Home > Smoking cessation aids and strategies: a population-based survey of former and current smokers in Norway.

Lund, Marianne and Lund, Ingeborg (2022) Smoking cessation aids and strategies: a population-based survey of former and current smokers in Norway. BMC Public Health, 22, 631. doi: 10.1186/s12889-022-13032-z.

External website: https://bmcpublichealth.biomedcentral.com/articles...

BACKGROUND: In Norway, tobacco consumption is equally divided between combustible (cigarettes) and non-combustible (snus) tobacco. In the process of quitting, people who smoke can choose between several smoking cessation aids and strategies based on what is available on the market or what are recommended as cessation aids. A quit attempt may be planned or unplanned and consist of a gradual decline in consumption or an abrupt quitting. This study explores smoking cessation aids and strategies used at the latest quit attempt among people who have ever smoked. How prevalent is the use of various cessation aids and strategies, and do they correlate with each other? Are there any differences in successful quits depending on the use of a specific cessation aid or strategy?

METHOD: We used repeated cross-sectional representative surveys in Norway for 2017, 2018, 2019 and 2020. The analytic sample consists of people aged 20 years or older who have ever smoked daily, more precisely current daily smokers with at least one quit attempt (n = 476), and former daily smokers who quit in 2012 or later (n = 397). Participants answered questions on cessation aids and strategies used at their last quit attempt. Logistic regression analysis was used to estimate the associations between cessation aids and strategies and sociodemographic and smoking-related variables and successful quit attempts.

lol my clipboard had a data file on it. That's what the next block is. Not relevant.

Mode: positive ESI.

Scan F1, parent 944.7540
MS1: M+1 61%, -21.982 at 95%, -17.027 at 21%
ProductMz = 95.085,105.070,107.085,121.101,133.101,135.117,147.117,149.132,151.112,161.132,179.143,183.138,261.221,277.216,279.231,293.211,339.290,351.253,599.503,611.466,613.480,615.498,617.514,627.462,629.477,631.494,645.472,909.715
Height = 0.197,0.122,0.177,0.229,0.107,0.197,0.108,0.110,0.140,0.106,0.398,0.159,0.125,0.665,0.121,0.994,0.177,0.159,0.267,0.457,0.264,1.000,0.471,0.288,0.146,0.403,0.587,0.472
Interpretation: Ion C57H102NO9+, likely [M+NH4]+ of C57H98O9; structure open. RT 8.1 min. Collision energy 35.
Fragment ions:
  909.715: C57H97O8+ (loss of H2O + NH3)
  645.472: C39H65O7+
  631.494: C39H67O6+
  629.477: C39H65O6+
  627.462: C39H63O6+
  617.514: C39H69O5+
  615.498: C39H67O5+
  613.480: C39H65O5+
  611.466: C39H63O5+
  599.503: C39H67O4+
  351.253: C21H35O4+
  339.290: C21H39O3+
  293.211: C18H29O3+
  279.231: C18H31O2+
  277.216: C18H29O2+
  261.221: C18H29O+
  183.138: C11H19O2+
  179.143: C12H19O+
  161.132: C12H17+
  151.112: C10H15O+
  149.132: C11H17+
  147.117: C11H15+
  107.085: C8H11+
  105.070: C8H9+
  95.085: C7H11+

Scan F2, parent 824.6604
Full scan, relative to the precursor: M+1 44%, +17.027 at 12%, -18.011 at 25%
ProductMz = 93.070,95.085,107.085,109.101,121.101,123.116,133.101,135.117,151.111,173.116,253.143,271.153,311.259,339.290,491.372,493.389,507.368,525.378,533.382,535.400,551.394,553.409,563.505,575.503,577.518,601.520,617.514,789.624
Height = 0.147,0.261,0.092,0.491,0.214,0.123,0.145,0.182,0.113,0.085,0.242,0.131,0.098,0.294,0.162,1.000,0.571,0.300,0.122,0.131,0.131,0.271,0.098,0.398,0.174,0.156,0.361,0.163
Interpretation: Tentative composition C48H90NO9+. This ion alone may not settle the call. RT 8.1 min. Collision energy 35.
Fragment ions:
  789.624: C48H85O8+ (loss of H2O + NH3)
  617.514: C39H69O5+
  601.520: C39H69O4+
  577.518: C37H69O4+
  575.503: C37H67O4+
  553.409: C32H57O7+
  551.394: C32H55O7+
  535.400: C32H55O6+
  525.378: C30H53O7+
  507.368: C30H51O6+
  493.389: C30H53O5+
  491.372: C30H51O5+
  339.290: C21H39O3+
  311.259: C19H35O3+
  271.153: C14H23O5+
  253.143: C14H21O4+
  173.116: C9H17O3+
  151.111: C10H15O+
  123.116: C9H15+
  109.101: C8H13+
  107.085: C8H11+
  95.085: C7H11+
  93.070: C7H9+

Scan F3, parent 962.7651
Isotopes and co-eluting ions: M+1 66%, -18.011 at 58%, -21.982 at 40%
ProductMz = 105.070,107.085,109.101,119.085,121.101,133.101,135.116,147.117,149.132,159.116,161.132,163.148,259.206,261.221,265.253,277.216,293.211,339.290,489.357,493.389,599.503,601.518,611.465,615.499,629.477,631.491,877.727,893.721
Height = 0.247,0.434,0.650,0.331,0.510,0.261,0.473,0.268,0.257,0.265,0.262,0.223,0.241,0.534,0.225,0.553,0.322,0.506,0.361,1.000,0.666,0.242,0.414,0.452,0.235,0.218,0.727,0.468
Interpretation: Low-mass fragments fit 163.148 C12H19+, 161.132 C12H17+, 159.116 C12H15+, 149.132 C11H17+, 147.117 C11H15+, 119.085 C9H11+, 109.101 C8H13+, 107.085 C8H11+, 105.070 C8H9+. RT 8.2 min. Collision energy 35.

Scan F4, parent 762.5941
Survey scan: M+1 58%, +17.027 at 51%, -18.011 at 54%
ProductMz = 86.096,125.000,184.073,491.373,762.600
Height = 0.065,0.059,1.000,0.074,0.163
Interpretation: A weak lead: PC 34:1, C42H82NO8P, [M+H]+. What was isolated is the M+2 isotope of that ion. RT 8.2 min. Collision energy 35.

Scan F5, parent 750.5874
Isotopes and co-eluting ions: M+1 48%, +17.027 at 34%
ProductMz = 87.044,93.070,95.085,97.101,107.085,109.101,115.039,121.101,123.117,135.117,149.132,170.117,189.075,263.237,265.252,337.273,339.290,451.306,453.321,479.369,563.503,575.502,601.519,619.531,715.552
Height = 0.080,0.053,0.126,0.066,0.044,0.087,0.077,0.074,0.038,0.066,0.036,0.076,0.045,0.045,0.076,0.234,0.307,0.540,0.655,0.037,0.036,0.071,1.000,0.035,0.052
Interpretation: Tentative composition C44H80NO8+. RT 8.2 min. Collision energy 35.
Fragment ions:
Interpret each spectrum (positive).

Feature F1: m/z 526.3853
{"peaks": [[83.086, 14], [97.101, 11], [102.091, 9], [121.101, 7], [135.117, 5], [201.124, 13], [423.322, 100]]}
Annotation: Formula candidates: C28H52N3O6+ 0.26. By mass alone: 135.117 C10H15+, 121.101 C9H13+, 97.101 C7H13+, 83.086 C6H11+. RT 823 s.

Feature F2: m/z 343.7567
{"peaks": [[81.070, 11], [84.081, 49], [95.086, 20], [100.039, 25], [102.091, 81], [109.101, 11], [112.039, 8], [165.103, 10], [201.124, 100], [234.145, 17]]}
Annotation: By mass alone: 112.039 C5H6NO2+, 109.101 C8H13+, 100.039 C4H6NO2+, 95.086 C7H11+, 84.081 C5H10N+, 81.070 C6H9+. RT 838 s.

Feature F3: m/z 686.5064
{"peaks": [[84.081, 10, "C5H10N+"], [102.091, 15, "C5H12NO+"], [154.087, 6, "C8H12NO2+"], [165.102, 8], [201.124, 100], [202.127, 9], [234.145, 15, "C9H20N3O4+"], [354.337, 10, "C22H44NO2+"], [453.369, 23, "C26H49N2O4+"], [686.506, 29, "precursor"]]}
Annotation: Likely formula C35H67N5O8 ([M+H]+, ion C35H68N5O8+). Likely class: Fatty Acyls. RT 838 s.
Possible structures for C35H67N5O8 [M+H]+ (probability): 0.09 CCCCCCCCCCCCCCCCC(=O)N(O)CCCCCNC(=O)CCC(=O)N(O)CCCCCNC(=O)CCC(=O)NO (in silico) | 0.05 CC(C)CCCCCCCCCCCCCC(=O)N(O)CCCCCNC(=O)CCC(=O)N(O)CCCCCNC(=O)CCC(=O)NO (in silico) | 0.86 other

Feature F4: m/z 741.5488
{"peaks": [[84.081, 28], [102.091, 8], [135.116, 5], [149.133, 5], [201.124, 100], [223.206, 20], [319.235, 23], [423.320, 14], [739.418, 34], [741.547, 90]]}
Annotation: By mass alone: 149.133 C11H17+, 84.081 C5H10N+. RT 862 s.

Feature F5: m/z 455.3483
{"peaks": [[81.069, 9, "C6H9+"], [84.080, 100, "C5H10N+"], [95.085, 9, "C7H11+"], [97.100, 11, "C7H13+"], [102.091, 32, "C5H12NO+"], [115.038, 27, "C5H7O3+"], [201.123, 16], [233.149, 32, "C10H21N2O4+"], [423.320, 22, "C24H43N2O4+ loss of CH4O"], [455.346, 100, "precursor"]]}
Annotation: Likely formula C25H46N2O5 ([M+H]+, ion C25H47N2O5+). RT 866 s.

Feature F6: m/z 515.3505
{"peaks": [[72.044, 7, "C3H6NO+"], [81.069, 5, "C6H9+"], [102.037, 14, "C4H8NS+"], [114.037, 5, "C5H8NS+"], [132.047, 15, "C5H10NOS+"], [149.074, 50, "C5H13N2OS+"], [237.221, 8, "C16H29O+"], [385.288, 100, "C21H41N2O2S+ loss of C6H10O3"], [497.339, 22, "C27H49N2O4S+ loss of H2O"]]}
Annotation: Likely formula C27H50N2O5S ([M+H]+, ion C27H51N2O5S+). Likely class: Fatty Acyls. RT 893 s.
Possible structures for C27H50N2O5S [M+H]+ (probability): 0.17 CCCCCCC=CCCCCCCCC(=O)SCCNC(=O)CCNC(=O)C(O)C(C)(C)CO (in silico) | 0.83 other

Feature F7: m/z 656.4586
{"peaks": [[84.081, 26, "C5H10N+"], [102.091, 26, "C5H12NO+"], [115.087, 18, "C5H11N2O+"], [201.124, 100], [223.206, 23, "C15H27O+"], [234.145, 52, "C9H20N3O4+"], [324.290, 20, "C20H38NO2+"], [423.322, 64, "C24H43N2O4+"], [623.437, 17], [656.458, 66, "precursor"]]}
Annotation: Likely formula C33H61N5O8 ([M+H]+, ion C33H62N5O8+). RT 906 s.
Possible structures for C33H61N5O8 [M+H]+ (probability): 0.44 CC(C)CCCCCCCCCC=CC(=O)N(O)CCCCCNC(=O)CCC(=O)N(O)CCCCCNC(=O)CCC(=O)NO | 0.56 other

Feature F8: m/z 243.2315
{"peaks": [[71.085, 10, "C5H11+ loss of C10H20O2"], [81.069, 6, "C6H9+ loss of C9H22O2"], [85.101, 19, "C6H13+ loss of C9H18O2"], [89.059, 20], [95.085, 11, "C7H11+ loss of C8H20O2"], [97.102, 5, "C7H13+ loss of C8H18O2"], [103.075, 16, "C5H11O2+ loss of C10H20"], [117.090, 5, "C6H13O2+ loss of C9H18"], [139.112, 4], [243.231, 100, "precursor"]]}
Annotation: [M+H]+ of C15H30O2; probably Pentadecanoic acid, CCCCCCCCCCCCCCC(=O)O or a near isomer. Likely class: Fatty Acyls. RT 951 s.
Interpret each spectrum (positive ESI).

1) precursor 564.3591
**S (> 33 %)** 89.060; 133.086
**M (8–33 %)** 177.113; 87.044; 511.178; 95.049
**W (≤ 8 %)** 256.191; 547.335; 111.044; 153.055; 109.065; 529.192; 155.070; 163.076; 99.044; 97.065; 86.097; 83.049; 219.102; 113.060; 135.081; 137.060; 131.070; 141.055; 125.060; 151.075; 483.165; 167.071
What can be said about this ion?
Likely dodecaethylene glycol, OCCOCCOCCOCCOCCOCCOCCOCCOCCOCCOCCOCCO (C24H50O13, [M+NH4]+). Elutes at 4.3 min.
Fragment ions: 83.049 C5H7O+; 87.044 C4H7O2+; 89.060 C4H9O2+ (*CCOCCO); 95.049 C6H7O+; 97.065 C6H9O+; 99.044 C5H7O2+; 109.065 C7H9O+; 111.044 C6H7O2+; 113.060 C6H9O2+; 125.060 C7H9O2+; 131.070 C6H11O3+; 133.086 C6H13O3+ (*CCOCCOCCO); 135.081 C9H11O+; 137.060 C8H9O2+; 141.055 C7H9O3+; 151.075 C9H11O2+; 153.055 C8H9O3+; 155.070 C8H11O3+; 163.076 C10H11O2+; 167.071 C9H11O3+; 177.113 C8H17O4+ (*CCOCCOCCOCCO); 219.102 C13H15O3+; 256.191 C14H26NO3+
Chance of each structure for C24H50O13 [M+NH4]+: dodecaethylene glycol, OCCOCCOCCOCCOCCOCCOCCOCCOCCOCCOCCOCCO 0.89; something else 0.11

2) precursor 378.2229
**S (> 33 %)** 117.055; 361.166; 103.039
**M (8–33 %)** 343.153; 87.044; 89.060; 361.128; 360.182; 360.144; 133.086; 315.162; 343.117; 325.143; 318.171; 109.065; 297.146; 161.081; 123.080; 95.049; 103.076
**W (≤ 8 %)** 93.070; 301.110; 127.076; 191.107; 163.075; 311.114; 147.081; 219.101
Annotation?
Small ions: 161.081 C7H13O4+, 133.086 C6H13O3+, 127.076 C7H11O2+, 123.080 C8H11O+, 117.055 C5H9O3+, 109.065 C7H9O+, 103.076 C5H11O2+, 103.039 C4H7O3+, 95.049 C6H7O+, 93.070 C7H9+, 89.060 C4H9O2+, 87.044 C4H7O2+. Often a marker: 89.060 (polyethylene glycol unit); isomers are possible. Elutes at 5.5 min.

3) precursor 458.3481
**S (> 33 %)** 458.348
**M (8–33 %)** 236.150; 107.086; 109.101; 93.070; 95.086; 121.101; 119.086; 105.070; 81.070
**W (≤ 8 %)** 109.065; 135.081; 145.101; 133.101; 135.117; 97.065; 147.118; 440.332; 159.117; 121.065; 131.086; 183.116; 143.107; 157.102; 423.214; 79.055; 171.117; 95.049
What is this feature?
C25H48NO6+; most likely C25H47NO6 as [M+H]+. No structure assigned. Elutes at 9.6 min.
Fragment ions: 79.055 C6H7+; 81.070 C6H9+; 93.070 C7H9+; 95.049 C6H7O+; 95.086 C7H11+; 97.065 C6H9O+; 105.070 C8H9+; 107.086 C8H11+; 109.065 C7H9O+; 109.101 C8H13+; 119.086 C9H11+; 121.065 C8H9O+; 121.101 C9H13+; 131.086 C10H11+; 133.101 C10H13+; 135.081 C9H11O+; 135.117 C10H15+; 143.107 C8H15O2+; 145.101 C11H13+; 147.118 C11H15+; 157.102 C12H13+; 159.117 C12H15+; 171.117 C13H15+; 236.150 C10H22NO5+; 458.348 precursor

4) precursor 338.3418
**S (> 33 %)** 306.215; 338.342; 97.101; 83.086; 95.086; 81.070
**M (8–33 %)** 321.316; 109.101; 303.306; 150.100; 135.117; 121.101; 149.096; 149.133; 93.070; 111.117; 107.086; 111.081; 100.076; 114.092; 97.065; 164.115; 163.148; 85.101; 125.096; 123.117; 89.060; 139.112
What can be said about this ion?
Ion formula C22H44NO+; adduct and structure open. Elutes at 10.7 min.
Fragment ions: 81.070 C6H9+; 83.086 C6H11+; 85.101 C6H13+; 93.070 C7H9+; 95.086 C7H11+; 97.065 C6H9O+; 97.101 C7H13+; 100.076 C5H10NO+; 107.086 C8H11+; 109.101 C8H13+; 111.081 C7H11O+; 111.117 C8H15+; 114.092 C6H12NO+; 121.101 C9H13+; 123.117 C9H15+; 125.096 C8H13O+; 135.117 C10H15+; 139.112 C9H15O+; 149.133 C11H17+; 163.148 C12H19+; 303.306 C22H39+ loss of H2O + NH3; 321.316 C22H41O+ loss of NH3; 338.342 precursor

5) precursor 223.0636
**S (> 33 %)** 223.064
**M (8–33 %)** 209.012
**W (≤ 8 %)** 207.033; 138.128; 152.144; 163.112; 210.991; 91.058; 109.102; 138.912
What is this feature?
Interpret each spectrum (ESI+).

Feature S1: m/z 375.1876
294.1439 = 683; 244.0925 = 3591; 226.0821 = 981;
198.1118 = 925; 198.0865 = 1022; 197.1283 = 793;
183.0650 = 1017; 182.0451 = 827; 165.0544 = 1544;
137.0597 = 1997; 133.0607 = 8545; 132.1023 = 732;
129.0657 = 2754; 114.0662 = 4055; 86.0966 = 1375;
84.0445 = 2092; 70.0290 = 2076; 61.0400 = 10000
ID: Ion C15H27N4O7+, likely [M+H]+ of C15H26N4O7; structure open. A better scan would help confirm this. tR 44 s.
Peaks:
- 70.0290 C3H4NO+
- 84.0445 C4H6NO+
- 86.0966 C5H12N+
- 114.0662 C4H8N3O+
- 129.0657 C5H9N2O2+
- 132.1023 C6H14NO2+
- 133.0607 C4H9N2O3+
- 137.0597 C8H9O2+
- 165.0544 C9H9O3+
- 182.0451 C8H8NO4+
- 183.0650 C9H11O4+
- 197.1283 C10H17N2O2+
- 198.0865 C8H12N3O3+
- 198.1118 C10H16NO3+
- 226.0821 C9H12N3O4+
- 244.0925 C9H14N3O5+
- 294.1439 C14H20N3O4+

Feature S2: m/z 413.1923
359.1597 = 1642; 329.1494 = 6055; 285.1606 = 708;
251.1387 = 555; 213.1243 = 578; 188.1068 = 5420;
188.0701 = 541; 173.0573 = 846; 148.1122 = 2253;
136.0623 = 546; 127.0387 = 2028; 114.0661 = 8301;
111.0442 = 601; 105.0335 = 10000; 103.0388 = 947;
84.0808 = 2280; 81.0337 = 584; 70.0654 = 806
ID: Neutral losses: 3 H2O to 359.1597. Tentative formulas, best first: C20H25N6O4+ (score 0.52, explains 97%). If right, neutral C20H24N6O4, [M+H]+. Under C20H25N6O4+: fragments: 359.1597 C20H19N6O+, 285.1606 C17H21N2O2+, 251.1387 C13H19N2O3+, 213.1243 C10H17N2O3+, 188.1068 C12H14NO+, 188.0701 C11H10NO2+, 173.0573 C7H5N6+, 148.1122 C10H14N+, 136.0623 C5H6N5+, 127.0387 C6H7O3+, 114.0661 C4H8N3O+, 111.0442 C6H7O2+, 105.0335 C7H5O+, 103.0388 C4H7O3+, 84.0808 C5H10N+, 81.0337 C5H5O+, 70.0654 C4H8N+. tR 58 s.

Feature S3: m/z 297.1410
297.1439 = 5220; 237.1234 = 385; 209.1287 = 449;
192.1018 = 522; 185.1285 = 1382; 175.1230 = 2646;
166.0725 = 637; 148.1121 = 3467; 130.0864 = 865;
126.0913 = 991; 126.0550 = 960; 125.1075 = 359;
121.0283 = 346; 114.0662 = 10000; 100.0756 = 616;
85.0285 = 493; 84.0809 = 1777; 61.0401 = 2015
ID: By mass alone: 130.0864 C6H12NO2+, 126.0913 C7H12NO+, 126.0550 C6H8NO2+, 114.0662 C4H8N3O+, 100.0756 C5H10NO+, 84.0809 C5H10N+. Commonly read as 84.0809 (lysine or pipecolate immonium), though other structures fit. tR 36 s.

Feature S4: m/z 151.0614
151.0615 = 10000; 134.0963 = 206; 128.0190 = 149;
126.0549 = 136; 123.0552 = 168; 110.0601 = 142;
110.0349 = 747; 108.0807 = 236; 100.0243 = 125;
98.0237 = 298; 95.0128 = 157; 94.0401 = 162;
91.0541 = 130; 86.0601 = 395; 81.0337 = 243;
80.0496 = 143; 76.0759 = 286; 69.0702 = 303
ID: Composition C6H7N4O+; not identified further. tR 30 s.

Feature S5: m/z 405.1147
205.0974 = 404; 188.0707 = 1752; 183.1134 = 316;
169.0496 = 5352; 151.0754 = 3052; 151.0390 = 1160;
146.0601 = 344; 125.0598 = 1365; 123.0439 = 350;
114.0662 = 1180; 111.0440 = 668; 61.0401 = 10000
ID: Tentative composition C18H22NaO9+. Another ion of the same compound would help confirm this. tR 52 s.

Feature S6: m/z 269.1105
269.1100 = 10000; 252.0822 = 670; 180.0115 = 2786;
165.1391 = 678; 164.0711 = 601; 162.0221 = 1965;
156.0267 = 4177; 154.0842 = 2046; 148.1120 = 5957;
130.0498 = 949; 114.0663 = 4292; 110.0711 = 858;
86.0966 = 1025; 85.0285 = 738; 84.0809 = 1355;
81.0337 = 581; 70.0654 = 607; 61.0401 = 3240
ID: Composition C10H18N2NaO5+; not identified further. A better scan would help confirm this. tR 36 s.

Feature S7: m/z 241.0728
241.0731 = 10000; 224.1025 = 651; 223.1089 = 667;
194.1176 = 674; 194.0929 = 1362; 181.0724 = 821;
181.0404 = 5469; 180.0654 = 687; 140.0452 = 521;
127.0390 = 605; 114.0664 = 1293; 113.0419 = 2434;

RESULTS: Fifty-six percent of people who ever smoked daily reported any use of cessation aids, and nicotine replacement therapy (NRT), snus and e-cigarettes were the most commonly used cessation aids. Snus and web/mobile use was associated with successful quits, while NRT was associated with unsuccessful quit attempts. When exclusive use was separated from the combined use of several aids, only snus was associated with successful quits.

CONCLUSION: Snus use was found to be a "stand-alone" cessation aid, and only weakly associated with the use of other cessation aids. Further investigation of cessation aid preferences is needed, especially among smokers with little or no contact with health services and/or for whom traditional cessation aids have no appeal.

Item Type
Publication Type
International, Open Access, Article
Drug Type
Tobacco / Nicotine
Intervention Type
Treatment method, Harm reduction
31 March 2022
Identification #
doi: 10.1186/s12889-022-13032-z

Repository Staff Only: item control page